Jun 9, 2010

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Pruning Expectations

Pruning Expectations

Yesterday I found my three year old daughter sitting under the kitchen table in a pile of hair, with scissors in her hand. The intensity of my gasp made me pull a muscle in my chest. My first thought was actually a prayer, “Please God, let that hair be the dog’s that I have been so terribly neglectful in sweeping up.” It wasn’t. As she climbed out from under the table, my emotions hit extreme highs on total ends of the spectrum: hysterical laughing joy and gut wrenching terror. My daughter is a flower girl in a wedding, in two weeks.

My mind raced. I thought of the bride breaking down in tears as she saw this sweet little girl, who now resembled something of a farm accident, standing in her perfect lilac dress. I wondered if hair salons would actually put extensions onto the forehead of a child. And then I thought of five flats of seedlings in the yard that were dead from neglect.

Late February of this year, I started trays of seeds to grow in our garden. Some I had purchased from various seed companies, some I had saved from the bounty of previous years and some were even sent to me by a friend in a foreign country. For four months, I had tended to them; misting them down when they were tiny and watering them as they got older, bringing the trays inside and out, for limited amounts of time, to get them used to the sun and the wind. These were my babies.

Last week I was away in Pennsylvania helping my husband’s cousin prepare for her wedding. My husband stayed in my absence to finish out his workweek, wait for school to get out and care for the farm, before joining me. When we returned after our trip, there in a corner of the garden, was a stack of my seedling trays with crisp, beige plant remains hanging over the side. He had called me in PA to tell me that the 90 degree days were taking their toll on the seedlings and that it didn’t look like he was going to be able to have time to plant them. But knowing this and seeing this were two different things.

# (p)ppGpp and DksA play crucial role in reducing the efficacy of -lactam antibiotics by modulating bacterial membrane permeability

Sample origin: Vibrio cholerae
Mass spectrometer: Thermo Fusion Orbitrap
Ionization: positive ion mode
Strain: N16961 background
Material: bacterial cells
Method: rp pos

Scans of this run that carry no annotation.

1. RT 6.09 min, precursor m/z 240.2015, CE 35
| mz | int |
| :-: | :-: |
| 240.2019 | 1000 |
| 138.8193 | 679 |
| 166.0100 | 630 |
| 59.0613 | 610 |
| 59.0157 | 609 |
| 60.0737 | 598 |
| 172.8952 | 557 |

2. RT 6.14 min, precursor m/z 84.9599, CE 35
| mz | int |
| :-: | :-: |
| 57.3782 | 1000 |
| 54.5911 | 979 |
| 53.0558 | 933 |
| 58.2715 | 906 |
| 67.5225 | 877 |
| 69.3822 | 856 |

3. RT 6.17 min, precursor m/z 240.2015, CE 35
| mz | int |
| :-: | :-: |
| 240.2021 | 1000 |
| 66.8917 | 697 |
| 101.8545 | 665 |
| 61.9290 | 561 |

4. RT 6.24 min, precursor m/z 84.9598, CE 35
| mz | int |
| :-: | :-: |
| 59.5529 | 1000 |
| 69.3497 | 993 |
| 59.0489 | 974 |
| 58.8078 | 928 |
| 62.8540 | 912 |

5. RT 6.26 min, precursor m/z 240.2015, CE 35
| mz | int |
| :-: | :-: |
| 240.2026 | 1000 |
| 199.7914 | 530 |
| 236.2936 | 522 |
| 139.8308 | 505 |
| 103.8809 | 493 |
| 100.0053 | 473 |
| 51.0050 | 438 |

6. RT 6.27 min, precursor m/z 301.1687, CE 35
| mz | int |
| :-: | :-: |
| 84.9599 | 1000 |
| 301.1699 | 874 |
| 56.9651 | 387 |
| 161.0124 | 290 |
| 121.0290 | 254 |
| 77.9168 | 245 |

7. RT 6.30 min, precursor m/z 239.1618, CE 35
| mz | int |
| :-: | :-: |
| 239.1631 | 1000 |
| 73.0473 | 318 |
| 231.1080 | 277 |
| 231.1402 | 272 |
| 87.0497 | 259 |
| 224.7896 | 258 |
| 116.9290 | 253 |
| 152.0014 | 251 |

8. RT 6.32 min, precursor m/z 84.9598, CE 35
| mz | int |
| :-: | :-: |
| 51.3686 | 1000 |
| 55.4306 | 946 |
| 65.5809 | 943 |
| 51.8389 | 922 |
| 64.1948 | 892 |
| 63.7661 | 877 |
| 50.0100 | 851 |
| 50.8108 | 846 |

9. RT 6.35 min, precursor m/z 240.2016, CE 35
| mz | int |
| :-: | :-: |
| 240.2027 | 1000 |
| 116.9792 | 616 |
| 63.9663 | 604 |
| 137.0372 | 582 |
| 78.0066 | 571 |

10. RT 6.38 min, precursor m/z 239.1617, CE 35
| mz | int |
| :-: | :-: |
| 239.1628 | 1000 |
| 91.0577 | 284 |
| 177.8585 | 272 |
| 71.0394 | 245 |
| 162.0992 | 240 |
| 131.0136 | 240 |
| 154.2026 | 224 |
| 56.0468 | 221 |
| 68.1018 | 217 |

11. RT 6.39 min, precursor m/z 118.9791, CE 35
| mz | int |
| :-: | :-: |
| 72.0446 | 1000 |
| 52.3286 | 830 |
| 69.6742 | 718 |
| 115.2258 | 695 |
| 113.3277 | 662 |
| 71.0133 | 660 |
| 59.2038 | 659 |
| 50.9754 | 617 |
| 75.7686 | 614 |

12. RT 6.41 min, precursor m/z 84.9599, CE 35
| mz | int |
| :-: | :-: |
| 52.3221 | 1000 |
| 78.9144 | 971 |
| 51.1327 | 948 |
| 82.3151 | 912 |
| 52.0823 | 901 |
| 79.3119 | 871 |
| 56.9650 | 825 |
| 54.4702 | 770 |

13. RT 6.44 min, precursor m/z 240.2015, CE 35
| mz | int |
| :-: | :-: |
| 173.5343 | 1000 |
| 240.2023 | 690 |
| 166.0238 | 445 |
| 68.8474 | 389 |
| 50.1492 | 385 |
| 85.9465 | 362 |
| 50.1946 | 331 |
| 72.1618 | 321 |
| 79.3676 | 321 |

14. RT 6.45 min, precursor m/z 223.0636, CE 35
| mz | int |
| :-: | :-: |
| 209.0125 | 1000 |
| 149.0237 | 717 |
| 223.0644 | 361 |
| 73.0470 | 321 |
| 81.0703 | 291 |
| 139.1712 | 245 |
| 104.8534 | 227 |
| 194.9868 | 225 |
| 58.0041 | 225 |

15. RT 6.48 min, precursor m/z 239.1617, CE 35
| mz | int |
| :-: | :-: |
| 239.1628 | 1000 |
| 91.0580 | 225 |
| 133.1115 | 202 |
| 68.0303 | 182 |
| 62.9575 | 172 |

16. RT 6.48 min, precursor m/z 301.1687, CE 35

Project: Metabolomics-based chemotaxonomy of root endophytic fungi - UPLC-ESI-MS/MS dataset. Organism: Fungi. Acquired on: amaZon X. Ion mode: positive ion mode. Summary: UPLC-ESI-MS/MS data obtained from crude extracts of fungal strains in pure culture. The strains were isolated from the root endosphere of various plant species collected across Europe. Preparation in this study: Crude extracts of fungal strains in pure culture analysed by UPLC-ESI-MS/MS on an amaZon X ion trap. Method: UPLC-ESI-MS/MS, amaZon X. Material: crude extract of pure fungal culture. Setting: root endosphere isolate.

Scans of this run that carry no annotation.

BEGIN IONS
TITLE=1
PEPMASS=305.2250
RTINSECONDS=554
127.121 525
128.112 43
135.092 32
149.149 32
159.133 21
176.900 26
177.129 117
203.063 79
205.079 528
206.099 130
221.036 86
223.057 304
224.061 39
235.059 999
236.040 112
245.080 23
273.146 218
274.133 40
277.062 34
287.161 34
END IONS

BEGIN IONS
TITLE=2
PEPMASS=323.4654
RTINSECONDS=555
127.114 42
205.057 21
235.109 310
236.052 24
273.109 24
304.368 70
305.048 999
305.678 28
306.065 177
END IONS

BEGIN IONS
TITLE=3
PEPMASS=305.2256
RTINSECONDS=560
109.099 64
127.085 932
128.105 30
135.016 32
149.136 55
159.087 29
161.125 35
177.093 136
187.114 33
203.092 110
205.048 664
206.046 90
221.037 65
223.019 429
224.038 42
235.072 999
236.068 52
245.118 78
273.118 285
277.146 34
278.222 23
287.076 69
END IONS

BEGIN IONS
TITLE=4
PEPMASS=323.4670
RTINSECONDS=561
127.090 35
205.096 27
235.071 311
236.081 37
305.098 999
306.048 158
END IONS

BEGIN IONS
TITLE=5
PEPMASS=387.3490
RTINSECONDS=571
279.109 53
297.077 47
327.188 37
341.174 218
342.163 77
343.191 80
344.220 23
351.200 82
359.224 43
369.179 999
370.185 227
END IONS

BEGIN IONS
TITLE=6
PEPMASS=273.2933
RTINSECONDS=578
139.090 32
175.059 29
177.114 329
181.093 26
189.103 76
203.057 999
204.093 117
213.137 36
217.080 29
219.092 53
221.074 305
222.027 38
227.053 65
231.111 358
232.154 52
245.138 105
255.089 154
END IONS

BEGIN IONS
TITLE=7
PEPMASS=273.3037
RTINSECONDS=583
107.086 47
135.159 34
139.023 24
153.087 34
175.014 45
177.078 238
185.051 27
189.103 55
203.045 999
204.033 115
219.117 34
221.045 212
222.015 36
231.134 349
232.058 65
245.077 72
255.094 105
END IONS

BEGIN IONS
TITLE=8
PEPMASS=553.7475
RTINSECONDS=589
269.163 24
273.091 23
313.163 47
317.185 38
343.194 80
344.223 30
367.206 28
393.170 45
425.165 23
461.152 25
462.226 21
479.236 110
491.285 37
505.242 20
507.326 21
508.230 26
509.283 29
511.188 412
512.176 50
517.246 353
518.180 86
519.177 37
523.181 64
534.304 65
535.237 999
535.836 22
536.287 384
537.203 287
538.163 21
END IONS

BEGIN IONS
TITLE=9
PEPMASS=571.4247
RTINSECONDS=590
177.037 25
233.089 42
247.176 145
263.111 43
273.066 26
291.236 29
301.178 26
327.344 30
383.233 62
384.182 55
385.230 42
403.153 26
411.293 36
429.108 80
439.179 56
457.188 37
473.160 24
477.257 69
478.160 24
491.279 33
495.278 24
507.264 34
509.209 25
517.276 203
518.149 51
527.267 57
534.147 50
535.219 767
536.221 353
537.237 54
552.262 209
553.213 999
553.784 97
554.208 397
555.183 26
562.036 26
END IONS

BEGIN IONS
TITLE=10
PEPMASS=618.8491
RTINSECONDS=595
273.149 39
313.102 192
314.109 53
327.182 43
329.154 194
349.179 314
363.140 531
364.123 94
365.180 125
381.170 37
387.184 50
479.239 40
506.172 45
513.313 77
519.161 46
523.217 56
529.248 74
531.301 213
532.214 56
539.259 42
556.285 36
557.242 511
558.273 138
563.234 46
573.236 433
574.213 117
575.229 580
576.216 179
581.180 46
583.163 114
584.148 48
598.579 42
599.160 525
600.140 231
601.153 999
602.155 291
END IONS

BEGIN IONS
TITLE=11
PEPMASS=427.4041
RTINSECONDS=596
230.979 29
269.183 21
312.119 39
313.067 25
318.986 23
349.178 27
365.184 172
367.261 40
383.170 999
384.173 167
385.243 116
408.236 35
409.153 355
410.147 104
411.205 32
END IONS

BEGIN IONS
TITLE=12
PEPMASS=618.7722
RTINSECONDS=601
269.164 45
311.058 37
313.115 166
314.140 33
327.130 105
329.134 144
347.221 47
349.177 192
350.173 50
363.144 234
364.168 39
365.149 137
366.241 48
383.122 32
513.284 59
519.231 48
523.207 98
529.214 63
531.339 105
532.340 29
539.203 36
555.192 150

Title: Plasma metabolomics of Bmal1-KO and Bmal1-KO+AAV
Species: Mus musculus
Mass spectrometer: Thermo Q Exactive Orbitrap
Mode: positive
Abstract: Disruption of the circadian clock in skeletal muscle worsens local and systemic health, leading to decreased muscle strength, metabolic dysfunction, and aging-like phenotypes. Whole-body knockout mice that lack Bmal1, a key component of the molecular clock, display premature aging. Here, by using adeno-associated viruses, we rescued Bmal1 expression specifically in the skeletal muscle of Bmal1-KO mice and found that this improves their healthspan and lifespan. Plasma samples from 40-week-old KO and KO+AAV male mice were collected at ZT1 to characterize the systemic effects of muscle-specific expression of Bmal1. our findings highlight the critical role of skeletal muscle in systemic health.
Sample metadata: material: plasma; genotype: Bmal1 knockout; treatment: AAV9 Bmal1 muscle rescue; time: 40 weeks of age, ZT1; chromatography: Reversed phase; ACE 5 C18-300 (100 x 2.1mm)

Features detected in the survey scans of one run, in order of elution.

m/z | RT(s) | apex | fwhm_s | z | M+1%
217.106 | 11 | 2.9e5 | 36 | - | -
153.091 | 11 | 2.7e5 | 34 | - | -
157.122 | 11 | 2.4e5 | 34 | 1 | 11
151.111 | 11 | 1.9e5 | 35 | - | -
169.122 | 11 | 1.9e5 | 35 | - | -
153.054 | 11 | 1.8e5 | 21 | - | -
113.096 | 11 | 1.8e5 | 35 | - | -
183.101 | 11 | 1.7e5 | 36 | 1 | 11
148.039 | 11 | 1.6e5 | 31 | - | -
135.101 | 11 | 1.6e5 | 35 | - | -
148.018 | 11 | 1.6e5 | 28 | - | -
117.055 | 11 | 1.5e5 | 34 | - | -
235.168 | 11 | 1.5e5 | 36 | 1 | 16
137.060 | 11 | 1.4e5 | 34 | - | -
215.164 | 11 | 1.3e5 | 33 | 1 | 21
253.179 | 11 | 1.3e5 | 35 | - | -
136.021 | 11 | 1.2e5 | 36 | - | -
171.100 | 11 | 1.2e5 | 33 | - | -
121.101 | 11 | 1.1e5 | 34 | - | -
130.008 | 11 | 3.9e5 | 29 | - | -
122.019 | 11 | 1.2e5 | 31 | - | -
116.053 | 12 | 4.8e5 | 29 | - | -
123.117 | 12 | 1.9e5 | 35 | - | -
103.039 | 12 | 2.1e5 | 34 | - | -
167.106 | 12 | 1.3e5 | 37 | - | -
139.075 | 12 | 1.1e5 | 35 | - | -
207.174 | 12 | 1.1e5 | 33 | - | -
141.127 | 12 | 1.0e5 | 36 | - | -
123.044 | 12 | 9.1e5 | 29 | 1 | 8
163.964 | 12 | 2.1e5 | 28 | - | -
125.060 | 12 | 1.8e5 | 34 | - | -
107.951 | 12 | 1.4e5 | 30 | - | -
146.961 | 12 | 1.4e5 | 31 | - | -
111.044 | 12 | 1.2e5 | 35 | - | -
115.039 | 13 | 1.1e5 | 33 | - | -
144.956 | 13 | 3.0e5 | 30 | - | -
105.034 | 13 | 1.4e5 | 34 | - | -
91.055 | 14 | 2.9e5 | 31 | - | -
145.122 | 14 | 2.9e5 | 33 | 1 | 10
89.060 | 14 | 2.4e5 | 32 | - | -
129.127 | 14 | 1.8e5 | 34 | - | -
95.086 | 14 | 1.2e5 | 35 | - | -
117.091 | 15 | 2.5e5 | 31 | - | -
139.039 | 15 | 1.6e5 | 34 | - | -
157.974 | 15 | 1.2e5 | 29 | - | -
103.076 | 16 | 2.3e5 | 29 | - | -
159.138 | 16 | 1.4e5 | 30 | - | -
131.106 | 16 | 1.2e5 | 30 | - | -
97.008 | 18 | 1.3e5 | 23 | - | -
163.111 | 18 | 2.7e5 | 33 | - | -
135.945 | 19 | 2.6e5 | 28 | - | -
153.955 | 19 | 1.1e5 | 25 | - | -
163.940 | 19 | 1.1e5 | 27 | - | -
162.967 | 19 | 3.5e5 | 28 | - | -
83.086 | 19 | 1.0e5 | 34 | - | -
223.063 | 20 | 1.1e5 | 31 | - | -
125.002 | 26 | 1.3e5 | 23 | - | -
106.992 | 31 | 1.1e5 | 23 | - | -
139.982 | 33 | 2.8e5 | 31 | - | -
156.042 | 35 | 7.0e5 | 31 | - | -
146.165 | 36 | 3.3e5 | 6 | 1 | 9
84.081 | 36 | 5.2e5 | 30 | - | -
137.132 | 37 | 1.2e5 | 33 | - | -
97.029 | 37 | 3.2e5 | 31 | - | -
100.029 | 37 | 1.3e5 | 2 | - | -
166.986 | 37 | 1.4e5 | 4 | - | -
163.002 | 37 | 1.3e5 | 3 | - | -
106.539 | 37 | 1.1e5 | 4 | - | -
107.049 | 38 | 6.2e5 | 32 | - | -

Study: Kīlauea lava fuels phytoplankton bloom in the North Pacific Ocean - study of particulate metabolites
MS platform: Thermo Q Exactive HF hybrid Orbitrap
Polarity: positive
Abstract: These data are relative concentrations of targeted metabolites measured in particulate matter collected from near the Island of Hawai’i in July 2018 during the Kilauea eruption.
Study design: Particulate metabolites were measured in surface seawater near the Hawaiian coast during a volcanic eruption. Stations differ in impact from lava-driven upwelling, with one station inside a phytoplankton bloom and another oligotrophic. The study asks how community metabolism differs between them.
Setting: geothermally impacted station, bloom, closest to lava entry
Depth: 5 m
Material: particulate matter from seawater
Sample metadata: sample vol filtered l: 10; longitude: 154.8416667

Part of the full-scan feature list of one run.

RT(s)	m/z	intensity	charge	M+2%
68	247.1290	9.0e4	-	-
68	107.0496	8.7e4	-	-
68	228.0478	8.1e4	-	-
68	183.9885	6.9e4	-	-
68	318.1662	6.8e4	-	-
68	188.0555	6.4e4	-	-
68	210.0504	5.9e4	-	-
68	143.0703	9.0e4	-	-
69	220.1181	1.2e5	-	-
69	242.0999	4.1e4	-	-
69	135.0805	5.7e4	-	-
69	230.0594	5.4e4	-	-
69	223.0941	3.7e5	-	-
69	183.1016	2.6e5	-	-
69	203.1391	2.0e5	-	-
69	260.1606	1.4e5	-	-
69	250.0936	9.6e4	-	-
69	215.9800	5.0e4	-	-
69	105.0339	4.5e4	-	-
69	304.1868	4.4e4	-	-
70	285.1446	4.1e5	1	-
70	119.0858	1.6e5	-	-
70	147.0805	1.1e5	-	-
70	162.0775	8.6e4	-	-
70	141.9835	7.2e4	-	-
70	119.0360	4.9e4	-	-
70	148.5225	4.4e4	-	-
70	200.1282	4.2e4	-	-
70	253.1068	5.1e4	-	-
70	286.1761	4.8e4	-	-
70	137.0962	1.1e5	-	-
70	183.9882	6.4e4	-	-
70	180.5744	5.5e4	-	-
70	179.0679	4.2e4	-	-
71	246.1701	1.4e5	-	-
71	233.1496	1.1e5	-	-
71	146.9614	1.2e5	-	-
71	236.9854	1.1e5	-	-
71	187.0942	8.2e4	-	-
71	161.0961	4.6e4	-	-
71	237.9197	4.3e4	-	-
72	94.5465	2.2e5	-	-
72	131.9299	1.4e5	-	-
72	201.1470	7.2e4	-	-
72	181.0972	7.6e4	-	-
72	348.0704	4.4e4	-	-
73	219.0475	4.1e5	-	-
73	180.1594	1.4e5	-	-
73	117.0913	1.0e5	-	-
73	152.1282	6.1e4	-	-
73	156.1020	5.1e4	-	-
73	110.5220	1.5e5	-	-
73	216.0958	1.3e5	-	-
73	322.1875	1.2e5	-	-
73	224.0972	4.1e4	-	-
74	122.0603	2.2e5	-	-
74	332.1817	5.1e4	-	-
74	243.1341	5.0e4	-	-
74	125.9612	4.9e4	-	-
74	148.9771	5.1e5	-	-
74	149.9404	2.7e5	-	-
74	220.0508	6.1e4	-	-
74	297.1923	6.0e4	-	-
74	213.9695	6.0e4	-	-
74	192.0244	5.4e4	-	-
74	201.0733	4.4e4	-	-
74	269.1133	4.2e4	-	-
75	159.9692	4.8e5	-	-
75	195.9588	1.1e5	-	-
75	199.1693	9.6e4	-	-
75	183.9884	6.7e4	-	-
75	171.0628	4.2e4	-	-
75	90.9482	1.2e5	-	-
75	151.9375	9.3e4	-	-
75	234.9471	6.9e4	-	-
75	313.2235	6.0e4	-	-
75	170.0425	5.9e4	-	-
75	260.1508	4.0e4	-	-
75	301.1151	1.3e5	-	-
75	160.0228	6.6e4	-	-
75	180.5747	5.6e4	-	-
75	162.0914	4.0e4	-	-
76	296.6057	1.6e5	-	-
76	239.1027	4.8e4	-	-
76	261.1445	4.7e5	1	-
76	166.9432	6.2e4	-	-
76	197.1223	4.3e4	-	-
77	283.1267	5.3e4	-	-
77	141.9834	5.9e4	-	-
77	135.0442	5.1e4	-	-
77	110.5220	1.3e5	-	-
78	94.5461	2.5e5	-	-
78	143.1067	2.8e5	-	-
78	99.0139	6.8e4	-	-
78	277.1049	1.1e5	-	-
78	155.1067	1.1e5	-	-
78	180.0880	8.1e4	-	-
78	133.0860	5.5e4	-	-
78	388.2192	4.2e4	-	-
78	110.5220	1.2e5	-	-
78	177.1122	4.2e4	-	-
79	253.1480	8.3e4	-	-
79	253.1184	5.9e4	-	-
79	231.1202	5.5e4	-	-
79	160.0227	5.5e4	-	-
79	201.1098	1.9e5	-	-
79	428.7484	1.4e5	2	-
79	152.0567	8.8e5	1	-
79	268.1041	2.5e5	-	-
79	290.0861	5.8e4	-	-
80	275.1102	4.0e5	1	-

Last night I found myself in a vortex of … well, yuck. All of the disappointment I had been feeling about my seeds and now the lack of hair on my kid came crashing together. As I stomped about the house I knew that I needed to get myself to a better place, one that I desperately wanted away from the offenders that I lived with, but I couldn’t think of anywhere that I wanted to go to. So, I shut myself in my room to find some quiet and meditate.

As I sat there, grounding myself and focusing on my breath, I thought of my bees. Last year I started keeping honeybees. I fell in love with these little creatures as I watched them build their colony and fill it with babies and honey. At the end of the season, they fell prey to a marauding colony of feral bees and I stood by and watched as the entire colony died. I tried every trick in the book to save them, and even came up with a few of my own, but ultimately there was nothing that I could do.

Tomorrow we pick up the starts of three new hives. We have decided to scrap the traditional method of beekeeping that we originally started with, and try something much more progressive and organic. I am downright terrified. It isn’t the potential angering of several thousand stinging bodies that worries me, but the crushing disappointment of failure and the potential devastation that I will feel if I have a part in the death of so many.

Disappointment is married to expectation. When we hold onto our assumptions with both hands, there is no way to embrace possibility. My husband, my daughter and feral bees were not the offenders in these stories. My very own self and my expectations created this drama, the others were simply the narrators of the stories. Surrendering to the idea that there is no control, to not make assumptions, is most definitely a leap of faith and vulnerable way to live. But as a parent and a farmer, living in a world of restrictive expectations is potentially catastrophic.

Today I will plant the new seedlings that I purchased from a local greenhouse and read about integrating the incoming bees into the new system. And with each step, I will try to be aware of my need to control the outcome with my expectations and just surrender to whatever will be. Though I know that there will still be disappointments to deal with, I will try not to let it prevent me from finding joy in the moment. Just this morning I realized that I can’t see my daughter’s hair when I’m hugging her.

  1. Tina Nadeau says:

    I love your personal story about expecation and disappointment. I too am a beekeeper and the wonderful life lessons I’ve learned from the bees include letting go of all expecations. You never know what you’ll find when you open the hive! Being a beekeeper has made me a better parent and spouse. It sounds simple when you read it, but your comment about disappointment and expecation being married was, well, liberating. It’s scary to let go of control, but freeing at the same time. Thank you for delivering the message with such grace and honesty.

  2. Tina,
    Thank you for your comments! Sadly, the lesson wasn’t over as situations arose making it painfully obvious that we were not going to be able to keep bees this year. Enjoy your year of living with the little ladies and thank you for making my day!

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